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Babesiosis is Tick-Borne Like Lyme Disease

Babesiosis and Lyme disease

People who have been bitten by a tick that carries the bacteria responsible for Lyme disease may develop babesiosis as well. In fact, babesiosis sometimes is a co-infection along with Lyme disease.


A parasite called Babesia microti can be carried by deer ticks (Ixodes scapularis), which are the same ticks that harbor the bacterium responsible for Lyme disease. These ticks mostly populate the Northeast and upper Midwest of the United States, especially New England, New Jersey, Minnesota, and Wisconsin.

Symptoms of babesiosis
These microscopic parasites invade your red blood cells and may or may not cause symptoms within about a week or as long as months after the bite. Some individuals who contract babesiosis don't experience any symptoms at all.

When symptoms do occur, they are similar to those associated with Lyme disease. One possible distinguishing feature is that babesiosis often presents with a high fever, along with chills. Lyme disease may—but not always—start with milder fever and chills along with fatigue and headache.

As babesiosis progresses, individuals may experience severe sweating, muscle aches, nausea and vomiting, loss of appetite, headache, and fatigue. As you can see, these symptoms are like those of Lyme disease, and it is possible for individuals to have both infections at the same time, or one or the other.

For some individuals babesiosis can result in anemia, lymphopenia, or thrombocytopenia (because the parasites destroy red blood cells [erythrocytes]) or even be life-threatening. People who fall into the latter category include the elderly, individuals who have a compromised immune system because of cancer or AIDS, or those who have a serious health conditions such as kidney or liver disease.

Is it babesiosis?
Babesiosis may be diagnosed by examining a patient’s blood to detect Babesia inside red blood cells. However, because invasion of the erythrocytes can be extremely low during early stages of the disease, it is very possible to get negative test results. Another challenge when diagnosing babesiosis is that currently available tests can detect only three species of Babesia, and there may be others yet unidentified.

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Therefore, multiple blood tests may be needed and/or doctors may order the polymerase chain reaction (PCR) test, which can uncover Babesia DNA in blood. In fact, a new (April 2015) study in the journal Ticks and Tick Borne Diseases reported that use of a multiplex real-time PCR test showed “a diagnostic sensitivity and probable specificity of 100%” and that the test “is as good or better than a blood smear for detection of B. microti in routine clinical practice.”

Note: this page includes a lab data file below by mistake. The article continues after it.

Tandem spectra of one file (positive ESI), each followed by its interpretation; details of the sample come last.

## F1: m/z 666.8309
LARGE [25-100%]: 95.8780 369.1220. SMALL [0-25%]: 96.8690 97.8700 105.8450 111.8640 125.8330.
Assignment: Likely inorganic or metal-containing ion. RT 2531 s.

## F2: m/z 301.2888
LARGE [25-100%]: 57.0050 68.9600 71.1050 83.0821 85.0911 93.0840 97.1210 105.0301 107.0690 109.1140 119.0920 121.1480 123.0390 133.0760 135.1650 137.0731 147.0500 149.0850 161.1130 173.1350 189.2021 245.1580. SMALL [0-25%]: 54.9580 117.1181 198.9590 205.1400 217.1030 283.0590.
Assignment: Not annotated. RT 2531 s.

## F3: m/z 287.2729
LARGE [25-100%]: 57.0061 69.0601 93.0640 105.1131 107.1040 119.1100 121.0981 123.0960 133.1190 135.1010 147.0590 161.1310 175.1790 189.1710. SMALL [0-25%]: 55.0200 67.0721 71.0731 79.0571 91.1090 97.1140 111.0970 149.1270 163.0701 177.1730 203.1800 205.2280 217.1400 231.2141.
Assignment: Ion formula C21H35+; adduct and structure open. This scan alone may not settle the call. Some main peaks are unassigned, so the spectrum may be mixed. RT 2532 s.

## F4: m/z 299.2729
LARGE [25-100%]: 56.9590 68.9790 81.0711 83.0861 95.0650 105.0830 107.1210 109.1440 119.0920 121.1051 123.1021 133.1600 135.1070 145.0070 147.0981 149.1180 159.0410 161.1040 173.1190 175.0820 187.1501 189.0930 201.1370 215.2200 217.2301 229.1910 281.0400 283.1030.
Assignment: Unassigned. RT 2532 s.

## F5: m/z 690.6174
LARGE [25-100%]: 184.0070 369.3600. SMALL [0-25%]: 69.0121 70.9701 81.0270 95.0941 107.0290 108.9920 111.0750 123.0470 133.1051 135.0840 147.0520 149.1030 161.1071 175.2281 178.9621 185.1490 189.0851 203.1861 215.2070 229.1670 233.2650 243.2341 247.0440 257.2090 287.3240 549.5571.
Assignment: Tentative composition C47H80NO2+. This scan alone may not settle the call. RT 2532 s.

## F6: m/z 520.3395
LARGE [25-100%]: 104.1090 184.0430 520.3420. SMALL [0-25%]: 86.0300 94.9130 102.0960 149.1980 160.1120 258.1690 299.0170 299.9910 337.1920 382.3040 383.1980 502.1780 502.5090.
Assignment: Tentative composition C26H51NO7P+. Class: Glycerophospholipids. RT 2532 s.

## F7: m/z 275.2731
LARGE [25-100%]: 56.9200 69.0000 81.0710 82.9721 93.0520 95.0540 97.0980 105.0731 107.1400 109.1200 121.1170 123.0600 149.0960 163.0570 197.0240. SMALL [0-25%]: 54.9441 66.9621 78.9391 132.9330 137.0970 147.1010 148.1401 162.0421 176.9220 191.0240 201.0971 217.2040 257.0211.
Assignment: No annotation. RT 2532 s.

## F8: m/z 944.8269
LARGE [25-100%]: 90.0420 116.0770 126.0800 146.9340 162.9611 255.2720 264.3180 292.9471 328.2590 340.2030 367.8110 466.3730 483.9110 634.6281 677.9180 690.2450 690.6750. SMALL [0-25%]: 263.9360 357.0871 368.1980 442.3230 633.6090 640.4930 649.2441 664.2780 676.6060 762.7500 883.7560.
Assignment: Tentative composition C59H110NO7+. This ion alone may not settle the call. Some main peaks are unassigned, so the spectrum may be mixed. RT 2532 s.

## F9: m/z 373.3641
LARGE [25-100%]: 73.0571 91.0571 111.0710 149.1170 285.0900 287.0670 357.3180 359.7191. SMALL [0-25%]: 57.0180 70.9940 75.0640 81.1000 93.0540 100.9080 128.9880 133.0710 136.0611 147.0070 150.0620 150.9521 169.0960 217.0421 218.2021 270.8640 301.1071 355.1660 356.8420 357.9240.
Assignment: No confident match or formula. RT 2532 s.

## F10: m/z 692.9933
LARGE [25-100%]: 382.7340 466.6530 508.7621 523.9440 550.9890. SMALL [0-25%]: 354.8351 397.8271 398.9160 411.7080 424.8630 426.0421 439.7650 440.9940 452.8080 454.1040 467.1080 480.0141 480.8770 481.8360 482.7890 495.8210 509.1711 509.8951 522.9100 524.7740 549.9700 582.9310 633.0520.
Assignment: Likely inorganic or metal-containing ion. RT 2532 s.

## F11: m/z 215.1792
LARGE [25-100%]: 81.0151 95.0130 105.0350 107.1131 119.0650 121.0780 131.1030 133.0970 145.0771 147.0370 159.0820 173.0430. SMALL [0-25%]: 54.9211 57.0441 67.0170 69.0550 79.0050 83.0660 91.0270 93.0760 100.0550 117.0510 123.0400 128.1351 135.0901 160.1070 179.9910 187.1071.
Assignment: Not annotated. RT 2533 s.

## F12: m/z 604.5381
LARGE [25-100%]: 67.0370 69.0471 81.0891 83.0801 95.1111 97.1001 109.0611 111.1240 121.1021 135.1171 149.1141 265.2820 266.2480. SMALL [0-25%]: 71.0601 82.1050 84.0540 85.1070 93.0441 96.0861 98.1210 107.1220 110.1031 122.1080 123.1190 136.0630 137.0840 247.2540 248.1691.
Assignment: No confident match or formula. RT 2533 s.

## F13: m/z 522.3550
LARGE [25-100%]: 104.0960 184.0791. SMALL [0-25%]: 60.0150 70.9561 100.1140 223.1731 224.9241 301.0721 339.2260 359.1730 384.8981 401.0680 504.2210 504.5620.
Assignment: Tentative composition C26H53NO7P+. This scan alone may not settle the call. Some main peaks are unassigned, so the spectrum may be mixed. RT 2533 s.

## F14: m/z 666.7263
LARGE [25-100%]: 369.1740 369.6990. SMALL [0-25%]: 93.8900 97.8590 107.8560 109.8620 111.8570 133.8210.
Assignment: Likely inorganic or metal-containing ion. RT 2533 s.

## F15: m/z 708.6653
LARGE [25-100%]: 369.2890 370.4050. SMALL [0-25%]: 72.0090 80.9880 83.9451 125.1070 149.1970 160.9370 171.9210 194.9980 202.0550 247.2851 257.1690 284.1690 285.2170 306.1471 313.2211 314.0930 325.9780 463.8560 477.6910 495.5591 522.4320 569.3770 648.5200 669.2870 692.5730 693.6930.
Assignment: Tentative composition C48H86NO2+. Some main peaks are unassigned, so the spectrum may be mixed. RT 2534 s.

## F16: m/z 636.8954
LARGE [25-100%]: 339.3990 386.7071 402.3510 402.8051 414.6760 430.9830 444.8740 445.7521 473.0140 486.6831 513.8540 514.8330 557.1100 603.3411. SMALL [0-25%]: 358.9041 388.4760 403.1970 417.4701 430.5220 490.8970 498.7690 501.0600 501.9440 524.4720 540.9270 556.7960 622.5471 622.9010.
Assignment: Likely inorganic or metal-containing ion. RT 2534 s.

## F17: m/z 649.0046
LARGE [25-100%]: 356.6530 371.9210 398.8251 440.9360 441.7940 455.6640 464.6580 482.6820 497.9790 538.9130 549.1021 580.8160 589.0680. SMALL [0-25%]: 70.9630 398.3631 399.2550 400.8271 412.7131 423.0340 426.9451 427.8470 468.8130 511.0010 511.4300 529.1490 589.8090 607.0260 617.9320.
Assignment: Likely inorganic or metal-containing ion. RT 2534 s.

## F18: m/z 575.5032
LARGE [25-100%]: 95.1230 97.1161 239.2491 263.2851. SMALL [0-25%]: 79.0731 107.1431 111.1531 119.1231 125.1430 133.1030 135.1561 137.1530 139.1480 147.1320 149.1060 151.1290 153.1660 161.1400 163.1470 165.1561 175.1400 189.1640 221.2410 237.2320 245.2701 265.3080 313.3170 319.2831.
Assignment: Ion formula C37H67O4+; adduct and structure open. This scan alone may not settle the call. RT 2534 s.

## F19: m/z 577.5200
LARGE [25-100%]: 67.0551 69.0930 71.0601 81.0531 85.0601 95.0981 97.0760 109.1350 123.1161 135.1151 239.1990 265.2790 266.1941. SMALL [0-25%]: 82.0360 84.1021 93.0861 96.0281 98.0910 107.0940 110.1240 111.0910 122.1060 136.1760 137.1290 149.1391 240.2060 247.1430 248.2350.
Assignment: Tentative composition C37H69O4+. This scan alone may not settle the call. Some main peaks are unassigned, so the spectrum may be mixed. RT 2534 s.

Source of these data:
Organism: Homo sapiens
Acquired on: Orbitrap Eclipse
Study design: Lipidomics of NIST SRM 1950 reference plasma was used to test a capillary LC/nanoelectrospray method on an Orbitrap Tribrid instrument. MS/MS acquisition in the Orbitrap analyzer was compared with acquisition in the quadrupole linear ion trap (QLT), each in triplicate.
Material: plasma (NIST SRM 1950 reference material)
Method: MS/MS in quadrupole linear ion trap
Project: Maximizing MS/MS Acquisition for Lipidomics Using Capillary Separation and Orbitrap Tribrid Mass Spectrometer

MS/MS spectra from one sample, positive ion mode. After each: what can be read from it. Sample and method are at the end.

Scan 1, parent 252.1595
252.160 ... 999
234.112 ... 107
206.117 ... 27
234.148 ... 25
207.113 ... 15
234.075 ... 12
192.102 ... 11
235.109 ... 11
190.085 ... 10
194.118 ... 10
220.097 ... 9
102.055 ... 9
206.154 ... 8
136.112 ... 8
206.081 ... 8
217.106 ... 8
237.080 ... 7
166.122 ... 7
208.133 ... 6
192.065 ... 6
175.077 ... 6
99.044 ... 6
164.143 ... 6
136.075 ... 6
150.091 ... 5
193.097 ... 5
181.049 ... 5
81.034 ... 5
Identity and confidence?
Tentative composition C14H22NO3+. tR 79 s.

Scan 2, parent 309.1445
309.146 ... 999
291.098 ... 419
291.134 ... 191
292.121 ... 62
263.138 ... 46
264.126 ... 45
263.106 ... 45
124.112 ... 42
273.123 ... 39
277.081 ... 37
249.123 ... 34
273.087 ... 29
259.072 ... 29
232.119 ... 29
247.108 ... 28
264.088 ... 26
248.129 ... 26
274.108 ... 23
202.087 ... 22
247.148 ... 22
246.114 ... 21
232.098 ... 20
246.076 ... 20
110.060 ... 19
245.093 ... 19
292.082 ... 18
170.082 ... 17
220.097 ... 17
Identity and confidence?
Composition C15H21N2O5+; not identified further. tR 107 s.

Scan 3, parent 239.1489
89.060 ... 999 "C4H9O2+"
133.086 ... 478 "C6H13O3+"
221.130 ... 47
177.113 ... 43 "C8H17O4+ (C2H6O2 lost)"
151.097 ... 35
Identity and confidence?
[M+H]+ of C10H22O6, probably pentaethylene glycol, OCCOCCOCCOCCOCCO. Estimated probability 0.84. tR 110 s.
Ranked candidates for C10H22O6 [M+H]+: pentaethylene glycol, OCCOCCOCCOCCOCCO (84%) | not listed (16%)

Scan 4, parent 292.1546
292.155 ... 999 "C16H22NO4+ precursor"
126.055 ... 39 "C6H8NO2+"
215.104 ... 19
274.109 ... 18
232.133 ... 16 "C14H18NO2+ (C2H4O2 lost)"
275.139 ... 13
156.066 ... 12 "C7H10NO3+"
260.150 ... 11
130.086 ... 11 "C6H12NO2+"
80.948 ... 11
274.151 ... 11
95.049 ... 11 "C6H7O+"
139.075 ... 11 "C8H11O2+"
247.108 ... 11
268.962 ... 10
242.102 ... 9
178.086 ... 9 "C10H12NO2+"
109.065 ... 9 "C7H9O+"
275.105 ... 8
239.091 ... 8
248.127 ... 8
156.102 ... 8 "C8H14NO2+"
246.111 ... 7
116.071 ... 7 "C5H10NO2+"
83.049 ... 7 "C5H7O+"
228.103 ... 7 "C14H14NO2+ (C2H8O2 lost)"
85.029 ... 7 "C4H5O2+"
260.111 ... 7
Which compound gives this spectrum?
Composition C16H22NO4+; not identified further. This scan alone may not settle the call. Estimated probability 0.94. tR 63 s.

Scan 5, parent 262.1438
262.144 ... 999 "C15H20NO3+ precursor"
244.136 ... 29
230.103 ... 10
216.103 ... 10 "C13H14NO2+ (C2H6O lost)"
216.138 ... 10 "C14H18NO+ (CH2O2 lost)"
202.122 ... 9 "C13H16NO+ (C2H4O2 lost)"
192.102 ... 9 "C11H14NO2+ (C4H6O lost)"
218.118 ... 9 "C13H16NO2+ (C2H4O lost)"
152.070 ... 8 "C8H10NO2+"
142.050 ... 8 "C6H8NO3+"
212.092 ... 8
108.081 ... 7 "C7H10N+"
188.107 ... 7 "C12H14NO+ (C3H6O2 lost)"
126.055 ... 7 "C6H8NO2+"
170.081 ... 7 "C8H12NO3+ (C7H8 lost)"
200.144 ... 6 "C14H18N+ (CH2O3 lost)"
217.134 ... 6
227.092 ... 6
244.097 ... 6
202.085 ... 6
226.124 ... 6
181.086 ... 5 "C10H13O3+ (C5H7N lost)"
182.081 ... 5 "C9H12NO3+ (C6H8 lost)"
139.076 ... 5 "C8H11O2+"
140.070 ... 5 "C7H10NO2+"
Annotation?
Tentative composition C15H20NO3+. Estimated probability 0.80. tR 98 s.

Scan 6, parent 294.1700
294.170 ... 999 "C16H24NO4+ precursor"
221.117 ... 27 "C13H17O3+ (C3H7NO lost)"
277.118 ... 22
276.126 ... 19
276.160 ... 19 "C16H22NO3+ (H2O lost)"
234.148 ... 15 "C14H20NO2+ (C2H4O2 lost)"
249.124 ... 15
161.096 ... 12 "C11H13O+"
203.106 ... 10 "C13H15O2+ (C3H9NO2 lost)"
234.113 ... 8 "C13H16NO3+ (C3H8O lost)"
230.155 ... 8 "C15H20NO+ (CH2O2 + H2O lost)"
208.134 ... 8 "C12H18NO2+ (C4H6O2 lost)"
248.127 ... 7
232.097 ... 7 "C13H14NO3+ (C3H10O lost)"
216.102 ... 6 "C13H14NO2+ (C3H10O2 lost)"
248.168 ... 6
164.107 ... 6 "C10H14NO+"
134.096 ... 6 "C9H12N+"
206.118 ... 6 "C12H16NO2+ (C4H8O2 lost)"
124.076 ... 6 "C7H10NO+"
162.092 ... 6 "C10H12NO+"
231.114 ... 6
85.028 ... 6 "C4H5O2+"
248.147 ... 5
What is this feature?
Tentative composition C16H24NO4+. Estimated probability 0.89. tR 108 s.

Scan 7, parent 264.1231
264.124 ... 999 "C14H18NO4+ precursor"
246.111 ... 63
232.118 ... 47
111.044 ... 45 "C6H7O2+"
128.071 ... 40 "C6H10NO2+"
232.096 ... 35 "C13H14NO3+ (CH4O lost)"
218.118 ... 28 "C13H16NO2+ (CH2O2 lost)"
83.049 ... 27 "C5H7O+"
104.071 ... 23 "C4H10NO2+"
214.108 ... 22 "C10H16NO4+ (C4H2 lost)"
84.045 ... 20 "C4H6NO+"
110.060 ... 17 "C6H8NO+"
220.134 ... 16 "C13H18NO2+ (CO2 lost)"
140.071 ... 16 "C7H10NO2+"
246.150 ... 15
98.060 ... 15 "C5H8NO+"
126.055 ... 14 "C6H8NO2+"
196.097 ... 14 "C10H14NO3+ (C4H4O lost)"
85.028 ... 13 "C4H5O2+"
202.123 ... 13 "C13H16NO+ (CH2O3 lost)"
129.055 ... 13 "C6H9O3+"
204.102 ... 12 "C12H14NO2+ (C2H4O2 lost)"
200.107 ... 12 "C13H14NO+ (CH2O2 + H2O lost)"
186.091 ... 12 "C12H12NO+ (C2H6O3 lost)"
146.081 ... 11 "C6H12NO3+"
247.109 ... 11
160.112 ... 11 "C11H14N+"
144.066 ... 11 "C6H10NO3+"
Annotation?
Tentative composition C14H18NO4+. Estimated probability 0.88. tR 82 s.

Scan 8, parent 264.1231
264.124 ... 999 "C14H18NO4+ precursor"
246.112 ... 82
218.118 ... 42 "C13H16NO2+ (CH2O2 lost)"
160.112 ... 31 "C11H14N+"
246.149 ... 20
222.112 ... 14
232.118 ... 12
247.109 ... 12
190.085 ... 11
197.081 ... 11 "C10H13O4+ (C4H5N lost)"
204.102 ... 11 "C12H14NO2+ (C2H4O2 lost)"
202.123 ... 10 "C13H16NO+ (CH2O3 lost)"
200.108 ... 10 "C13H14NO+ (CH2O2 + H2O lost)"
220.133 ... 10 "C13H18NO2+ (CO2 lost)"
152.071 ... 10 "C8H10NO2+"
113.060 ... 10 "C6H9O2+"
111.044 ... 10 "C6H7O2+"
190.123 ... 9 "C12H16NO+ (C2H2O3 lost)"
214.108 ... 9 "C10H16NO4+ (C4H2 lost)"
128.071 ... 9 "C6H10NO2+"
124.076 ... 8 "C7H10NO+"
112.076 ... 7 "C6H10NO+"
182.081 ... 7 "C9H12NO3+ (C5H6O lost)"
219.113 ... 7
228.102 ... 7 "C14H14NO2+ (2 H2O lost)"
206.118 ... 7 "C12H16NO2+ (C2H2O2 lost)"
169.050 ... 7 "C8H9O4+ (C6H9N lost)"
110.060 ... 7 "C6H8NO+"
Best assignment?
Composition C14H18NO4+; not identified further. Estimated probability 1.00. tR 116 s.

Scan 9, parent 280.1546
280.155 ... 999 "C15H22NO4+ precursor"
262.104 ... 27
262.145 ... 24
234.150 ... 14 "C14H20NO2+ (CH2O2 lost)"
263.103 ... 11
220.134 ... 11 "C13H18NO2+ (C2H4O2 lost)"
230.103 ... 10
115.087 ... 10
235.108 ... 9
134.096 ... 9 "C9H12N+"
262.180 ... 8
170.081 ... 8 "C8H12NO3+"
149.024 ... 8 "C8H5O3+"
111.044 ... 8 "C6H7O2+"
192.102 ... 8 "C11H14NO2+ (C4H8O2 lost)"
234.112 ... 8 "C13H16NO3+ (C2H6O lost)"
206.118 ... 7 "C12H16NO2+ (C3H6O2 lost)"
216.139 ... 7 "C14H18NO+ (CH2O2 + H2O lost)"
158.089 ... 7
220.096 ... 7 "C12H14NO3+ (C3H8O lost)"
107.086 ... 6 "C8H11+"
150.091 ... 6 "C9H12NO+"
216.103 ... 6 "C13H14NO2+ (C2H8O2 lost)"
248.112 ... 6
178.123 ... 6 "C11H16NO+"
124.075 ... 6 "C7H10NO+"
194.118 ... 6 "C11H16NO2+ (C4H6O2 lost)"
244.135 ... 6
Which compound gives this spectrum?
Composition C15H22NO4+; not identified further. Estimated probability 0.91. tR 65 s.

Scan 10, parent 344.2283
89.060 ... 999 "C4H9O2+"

In addition, diagnosis can involve testing for antibodies to Babesia (use of immunofluorescence of IgM and IgG antibodies), which may help confirm a diagnosis. Since babesiosis is caused by a tick bite, your doctor should also have your blood tested for other tick-borne infections as well.

Treatment of babesiosis
Treatment of babesiosis can include a combination of an antiprotozoal drug called atovaquone (Mepron) and an antibiotic called azithromycin for 7 to 10 days. This approach is usually for mild to moderate cases. Severe cases can call for intravenous clindamycin (an antibiotic) and oral quinine (an antimalarial drug).

How common is babesiosis?
This is a good question, and the answer may elude researchers for some time. In a 2012 New York Times article, Yale researchers and tick-borne disease expert Dr. Peter J. Krause noted that underreporting of the disease will probably continue for a long time.

One thousand cases of babesiosis were reported in 2011, the first year of national surveillance. In 2013, the Centers for Disease Control and Prevention noted that 27 states had reported 1,762 cases of babesiosis.

Another good question is, how many people with Lyme disease also have babesiosis? Since the two diseases have similar symptoms yet different causative organisms and treatments, it is an avenue that needs more research.

Also Read: Fight ticks, Lyme disease with natural tick repellents
Natural immune boosters for Lyme disease

Brody JE. Another tick-borne disease to guard against. New York Times.
Centers for Disease Control and Prevention
Nathavitharana RR, Mitty JA. Diseases from North America: focus on tick-borne infections. Clinical Medicine 2015 Feb; 15(1): 74-77
National Institute of Allergy and Infectious Diseases
Wang G et al. Utilization of a real-time PCR assay for diagnosis of Babesia microti infection in clinical practice. Ticks and Tick Borne Diseases 2015 Apr; 6(3): 376-82